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Old Tech Stereotypes Die Hard

Old Tech Stereotypes Die Hard

Enterprise Collaboration Usage & Interest Sitting in a business meeting can feel like panning for gold: You can spend a lot of time sifting through worthless information before you strike that valuable nugget.

Of course, many view business meetings as long, tedious, and generally unproductive affairs. I find that these typically are the people who are not paying full attention in these sessions. These are the people who wind up generally being generally oblivious even when the discussion turns to something important.

Nevertheless, the stereotype of the unproductive business meeting remains firmly rooted in our corporate culture, even as we introduce more and more technological capabilities. So, let’s focus on how executives can use technology to make business meetings better for participants.

Simply put, this is a daunting task. The beauty of business meetings is in the eye of the beholder. If you’re one of those people that hate them, there’s little I can say to change your mind. Even when collaboration tools make meetings easier and more efficient—even with far-flung colleagues—the stereotypes about business meetings die hard. No amount of slick software can change that fact.

You can use whatever meeting or collaboration technology that suits your fancy, and the results of the meeting for some will never change. The sales guy is always going to complain about not getting enough new leads from the marketing department, and the folks from IT will moan about not having the time or the resources needed to deploy their solutions. And most everybody will leave assuming that none of their colleagues will remember a word they said.

You may want to give up hope that technology can make a difference, but don’t lose heart just yet. It’s precisely at the juncture—when the real-time collaboration endswhere technology can actually pick up and make a substantial difference for end users up and down the executive suite. That’s because streaming solutions can be employed to capture virtual meetings and presentations conducted via video conferencing systems, web conferencing services, and other networked meeting venues.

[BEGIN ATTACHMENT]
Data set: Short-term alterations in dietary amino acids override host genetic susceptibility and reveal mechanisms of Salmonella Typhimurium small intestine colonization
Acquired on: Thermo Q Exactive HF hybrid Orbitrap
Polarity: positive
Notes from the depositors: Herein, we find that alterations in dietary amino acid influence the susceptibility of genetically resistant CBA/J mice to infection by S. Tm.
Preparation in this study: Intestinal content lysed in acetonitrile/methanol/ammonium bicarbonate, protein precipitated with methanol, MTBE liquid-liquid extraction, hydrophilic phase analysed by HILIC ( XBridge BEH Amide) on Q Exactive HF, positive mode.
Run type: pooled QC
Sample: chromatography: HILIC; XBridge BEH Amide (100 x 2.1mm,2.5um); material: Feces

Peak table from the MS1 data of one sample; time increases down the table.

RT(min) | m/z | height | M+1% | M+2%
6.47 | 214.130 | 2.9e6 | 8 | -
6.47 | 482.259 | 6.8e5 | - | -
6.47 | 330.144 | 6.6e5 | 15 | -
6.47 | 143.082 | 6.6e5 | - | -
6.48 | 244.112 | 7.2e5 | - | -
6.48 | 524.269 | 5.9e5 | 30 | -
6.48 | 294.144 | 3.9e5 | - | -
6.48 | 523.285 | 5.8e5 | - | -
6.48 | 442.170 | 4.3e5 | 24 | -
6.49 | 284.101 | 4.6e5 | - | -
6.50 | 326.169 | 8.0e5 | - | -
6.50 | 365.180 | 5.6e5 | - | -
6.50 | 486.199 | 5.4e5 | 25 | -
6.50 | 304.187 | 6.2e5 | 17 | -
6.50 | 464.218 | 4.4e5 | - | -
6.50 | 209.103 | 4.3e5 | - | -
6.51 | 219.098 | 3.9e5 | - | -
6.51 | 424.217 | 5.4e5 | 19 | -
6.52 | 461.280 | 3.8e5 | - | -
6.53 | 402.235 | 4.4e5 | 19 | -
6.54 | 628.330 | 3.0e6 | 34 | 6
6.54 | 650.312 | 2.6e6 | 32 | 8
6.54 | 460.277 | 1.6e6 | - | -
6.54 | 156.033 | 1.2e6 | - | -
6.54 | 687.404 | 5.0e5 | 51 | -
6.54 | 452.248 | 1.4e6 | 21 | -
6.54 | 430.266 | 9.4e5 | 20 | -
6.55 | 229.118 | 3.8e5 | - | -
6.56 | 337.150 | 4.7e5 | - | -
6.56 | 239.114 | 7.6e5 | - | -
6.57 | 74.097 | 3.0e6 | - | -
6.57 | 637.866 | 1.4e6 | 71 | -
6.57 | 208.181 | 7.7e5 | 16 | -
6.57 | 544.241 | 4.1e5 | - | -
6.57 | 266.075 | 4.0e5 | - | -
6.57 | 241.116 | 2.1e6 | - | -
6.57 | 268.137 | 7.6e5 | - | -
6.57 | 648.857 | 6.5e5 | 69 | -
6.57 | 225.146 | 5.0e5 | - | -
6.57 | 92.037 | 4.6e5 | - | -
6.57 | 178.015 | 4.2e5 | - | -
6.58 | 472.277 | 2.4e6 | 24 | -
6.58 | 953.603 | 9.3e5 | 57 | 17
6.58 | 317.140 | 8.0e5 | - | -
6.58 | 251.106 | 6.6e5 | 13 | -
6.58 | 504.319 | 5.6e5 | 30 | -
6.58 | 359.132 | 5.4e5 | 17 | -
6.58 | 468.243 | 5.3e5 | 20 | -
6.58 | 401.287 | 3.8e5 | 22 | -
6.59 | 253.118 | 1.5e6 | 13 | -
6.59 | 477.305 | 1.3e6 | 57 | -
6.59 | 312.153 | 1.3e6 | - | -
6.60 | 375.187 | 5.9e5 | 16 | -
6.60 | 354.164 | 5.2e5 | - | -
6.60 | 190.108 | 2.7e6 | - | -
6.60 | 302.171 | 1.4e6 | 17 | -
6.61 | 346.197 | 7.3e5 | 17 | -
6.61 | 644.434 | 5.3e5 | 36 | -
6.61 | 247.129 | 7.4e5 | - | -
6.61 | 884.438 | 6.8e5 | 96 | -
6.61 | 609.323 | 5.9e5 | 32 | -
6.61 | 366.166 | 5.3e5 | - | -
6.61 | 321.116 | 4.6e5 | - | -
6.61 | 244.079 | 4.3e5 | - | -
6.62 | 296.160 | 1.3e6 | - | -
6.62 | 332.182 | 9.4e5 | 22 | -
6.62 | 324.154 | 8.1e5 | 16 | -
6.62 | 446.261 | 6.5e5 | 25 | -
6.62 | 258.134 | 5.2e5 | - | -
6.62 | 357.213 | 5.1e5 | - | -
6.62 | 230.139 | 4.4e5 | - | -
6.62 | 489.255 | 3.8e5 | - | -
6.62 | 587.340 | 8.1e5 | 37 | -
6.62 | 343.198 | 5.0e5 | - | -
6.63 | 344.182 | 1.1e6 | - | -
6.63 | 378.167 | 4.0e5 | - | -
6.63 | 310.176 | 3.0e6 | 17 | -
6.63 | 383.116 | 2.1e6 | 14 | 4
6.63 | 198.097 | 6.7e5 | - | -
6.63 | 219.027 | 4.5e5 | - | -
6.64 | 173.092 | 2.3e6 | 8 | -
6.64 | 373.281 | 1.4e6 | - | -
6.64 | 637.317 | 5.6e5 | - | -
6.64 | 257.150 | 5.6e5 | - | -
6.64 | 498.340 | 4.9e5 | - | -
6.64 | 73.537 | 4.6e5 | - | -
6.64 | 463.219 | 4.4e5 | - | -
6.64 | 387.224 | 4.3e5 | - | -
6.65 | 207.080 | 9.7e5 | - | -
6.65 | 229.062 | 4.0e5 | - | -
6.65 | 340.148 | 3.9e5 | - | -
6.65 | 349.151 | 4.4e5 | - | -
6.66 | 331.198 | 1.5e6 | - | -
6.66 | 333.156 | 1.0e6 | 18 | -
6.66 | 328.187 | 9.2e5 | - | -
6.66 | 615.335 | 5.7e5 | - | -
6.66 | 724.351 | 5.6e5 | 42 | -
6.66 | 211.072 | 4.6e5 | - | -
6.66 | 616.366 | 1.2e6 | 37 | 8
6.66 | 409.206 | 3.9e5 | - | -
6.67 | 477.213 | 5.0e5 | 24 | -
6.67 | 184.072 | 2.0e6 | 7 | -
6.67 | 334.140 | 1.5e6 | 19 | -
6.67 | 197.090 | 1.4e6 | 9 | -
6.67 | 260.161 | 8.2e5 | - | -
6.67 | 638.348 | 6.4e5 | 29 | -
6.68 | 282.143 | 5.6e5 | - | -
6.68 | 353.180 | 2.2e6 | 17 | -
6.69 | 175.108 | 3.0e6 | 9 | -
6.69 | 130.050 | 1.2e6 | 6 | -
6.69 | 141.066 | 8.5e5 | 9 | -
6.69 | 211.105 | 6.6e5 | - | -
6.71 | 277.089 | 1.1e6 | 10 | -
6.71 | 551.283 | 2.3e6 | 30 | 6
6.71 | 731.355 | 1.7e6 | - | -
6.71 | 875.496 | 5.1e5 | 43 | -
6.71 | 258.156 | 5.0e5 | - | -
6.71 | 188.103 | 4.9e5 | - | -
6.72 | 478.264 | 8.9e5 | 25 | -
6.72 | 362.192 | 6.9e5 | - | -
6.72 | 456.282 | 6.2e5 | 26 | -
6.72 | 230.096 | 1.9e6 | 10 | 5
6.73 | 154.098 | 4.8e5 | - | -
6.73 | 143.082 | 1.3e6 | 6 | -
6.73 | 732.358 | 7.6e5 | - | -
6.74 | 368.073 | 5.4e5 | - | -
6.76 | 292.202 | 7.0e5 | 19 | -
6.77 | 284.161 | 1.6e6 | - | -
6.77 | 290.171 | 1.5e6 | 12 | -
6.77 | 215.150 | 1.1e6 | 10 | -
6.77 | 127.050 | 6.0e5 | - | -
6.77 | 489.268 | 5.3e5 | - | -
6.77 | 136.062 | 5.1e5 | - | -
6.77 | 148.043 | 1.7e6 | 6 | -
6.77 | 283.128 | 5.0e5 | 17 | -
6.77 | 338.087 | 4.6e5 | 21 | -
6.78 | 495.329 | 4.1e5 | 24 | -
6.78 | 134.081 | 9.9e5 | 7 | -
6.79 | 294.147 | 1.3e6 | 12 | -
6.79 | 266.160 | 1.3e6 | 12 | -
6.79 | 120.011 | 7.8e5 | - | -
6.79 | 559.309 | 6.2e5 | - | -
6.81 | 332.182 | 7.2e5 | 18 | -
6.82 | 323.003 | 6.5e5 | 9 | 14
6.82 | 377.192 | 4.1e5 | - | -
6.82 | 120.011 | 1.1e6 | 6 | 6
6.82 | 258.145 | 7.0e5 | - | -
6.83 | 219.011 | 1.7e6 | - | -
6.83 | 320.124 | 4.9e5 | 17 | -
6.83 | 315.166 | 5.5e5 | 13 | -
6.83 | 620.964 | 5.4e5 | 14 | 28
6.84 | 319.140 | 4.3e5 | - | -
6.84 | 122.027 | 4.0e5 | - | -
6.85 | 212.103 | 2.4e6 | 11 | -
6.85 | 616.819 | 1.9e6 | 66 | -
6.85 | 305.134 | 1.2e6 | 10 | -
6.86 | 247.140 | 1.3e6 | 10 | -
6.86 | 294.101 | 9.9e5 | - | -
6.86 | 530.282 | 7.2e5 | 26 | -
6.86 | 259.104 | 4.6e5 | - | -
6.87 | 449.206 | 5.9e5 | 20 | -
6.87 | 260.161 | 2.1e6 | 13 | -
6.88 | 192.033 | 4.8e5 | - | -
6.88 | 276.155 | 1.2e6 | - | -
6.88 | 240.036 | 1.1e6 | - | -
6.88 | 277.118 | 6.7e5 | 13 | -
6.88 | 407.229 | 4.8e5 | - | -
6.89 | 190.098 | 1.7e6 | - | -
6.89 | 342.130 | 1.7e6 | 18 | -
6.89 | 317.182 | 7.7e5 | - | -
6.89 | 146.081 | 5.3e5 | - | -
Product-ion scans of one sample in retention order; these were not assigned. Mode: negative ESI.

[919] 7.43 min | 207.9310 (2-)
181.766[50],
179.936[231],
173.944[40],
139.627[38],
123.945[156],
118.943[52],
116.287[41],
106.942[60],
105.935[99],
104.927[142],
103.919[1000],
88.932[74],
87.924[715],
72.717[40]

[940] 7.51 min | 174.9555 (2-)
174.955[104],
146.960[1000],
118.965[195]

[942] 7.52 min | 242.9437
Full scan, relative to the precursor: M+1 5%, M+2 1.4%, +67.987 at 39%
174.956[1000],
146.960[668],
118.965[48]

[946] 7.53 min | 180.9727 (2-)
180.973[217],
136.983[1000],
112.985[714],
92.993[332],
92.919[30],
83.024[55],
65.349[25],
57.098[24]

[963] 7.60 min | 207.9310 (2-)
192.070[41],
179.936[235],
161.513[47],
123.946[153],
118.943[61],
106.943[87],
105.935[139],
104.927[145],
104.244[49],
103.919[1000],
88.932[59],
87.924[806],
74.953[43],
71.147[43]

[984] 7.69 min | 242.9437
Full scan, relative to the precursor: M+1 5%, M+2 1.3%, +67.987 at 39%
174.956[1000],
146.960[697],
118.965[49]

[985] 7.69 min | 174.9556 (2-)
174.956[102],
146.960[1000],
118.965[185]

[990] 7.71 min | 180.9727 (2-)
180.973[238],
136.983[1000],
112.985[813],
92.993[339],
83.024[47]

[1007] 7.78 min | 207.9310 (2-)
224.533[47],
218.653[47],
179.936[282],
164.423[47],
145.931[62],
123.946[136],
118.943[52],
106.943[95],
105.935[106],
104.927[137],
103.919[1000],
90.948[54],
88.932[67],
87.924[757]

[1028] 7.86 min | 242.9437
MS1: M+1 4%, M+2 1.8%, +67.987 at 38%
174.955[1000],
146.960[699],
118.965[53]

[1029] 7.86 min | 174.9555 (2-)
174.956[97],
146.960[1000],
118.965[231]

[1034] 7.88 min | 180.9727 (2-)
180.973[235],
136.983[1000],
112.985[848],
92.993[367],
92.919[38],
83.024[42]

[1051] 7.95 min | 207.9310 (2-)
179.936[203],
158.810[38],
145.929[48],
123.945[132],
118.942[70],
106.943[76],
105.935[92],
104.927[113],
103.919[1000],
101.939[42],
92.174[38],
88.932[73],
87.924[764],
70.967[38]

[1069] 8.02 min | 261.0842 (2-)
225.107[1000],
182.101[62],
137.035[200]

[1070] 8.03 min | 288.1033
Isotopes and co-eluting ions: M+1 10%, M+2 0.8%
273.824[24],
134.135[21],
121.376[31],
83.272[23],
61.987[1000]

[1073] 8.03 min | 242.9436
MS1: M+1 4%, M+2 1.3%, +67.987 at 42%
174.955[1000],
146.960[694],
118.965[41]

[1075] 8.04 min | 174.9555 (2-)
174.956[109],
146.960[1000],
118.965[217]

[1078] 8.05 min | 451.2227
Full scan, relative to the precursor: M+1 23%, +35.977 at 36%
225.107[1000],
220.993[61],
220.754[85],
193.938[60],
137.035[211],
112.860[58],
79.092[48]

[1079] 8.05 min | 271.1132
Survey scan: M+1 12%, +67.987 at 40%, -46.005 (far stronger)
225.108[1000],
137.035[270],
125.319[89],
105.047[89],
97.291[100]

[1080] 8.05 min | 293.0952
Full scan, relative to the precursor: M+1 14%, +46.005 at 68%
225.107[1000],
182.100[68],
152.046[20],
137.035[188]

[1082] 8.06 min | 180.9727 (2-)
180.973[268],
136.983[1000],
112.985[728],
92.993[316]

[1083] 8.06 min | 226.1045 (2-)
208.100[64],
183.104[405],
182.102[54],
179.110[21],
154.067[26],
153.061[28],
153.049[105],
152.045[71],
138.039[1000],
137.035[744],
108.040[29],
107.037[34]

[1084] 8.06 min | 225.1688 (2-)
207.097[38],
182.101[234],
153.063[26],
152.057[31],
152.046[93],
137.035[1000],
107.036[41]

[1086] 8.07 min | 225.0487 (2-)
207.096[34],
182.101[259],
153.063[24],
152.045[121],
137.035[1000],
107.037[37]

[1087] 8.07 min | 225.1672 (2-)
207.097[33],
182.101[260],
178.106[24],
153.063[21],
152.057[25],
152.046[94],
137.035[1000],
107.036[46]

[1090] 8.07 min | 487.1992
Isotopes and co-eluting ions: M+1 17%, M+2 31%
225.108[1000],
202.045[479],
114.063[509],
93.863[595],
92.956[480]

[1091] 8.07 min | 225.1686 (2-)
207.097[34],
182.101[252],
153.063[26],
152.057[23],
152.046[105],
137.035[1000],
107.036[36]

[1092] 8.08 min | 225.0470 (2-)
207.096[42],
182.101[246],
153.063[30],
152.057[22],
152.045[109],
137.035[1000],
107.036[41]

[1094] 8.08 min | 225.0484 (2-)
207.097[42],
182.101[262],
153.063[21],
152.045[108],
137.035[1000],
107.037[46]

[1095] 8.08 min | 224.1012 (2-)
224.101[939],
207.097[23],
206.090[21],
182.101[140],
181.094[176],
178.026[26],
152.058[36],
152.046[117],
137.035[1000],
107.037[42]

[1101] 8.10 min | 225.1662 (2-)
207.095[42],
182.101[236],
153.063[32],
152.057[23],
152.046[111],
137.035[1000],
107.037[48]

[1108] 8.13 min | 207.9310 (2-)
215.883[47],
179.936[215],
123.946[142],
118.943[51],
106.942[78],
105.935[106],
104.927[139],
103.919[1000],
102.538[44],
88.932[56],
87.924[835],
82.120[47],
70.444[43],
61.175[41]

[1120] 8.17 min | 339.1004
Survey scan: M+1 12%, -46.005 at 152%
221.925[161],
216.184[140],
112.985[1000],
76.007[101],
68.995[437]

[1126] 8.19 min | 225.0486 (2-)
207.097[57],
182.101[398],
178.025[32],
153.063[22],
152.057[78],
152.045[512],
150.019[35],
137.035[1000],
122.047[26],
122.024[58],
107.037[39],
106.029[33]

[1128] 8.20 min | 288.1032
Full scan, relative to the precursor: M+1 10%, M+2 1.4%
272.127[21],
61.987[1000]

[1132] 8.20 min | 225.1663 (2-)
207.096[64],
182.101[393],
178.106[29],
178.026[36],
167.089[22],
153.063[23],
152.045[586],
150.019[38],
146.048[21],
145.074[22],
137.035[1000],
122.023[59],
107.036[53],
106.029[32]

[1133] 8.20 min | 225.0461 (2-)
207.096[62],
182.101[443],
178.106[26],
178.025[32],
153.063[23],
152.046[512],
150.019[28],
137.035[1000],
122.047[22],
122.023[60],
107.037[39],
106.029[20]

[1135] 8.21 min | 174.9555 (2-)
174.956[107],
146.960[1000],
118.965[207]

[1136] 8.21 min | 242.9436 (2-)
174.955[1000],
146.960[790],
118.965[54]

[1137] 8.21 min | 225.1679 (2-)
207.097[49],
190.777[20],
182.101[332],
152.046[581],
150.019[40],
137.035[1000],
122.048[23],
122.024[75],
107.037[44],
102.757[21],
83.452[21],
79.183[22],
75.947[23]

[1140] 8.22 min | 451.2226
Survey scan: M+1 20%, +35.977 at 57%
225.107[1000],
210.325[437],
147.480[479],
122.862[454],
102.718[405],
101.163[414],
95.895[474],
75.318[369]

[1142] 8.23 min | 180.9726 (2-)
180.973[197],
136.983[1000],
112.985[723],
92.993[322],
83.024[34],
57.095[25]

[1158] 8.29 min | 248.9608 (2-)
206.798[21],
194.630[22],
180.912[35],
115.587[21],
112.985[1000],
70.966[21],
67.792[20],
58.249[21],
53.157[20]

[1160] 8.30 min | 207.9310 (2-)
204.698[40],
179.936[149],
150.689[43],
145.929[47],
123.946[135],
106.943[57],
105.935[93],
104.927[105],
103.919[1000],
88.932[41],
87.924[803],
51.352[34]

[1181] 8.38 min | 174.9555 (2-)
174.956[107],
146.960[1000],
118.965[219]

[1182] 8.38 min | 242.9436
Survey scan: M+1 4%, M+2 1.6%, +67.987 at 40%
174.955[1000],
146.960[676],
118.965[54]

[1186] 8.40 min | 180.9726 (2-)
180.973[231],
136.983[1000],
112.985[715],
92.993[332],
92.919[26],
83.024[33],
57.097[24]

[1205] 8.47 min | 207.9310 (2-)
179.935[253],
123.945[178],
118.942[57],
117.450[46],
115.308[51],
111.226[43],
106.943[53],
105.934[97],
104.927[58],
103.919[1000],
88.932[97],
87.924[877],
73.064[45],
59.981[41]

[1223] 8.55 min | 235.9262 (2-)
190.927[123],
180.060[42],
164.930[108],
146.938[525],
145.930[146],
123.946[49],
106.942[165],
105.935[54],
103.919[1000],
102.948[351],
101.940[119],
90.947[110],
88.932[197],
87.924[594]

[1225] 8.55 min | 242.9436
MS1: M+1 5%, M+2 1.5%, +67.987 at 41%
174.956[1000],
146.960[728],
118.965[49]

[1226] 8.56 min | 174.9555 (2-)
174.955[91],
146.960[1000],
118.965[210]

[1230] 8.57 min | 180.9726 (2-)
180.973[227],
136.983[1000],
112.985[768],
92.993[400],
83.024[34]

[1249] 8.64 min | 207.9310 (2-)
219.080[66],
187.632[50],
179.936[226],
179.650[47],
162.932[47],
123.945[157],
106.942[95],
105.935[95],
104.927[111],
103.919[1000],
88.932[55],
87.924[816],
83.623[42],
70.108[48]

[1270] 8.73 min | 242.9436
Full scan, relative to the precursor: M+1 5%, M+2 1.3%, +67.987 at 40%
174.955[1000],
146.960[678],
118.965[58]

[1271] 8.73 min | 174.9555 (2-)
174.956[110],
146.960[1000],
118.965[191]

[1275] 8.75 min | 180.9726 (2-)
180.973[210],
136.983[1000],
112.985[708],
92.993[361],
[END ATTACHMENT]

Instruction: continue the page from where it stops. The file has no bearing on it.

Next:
Sure, people may not listen to you during the meeting itself. But, somewhere on the corporate network, streaming technology platforms just may have recorded your brilliance and preserved it for future generations. Or, at the very least, are saving your contributions until your next employment review.

Of course, these capabilities are not quite ubiquitous just yet. Only 26% of those participating in a fourth-quarter 2014 survey of 1,201 executives conducted by Wainhouse Research report that they work at organizations that have integrated such streaming capture solutions that can record meetings held via traditional video conferencing systems and make them available for later replay online. Only 22% of organizations report integrating streaming capture capabilities with the web collaboration services that they use.

Nevertheless, corporate interest in these types of solutions that can be used to capture and manage content originating in collaborative venues is high. Fifty-one percent of executives surveyed say they are either “very” or “somewhat” interested in integrating streaming solutions that better enable the distribution of video conferencing content to computers and mobile devices. A comparable total of respondents express interest in integrating these capabilities with existing web collaboration deployments. In short, a lot of executives are interested in recording the meetings that take place on their networks.

And just exactly what do executives hope to achieve with systems that can make a record of these meetings? Wainhouse Research in its survey asked executives to grade the relative importance of issues to be considered when mulling investments in technology that would enhance their organization’s ability to store meeting content captured from video conferencing systems for later replay online.

Many survey respondents said it was “very important” to implement such “collaboration-to-streaming” solutions in order to better leverage existing investments in video conferencing equipment and deliver a standardized message to a broader audience. But neither of these options rank as the top rationale for integrating streaming with existing collaboration solutions.

Instead, it’s the “preservation of institutional knowledge” that emerges as the issue most frequently cited as a “very important” rationale influencing their organization’s decision to invest in integrating streaming capabilities with their networked meeting venues. Overall, 51% of survey respondents cited “preservation of institutional knowledge” as a very important issue.

Central to the task of “preserving institutional knowledge,” of course, is the practice of employees sharing best practices and past experiences. Here’s where the value of the business meeting shines through. While this corporate information always can be tracked via internal memos or e-mail archives, sometimes these are stories that are best learned just by listening to a colleague.

So, take heart, weary business executives. No one may be listening to you in your meetings now. But it seems like a lot of people are interested in recording what you say so that other people can hear your words of wisdom someday down the line.

Knowing that somebody, someday will actually be listening to what you have to say? Now, that is what I call an innovation in collaboration that truly enhances the end-user experience.

Steve Vonder Haar is a senior analyst with Wainhouse Research and can be reached at svonder@wainhouse.com.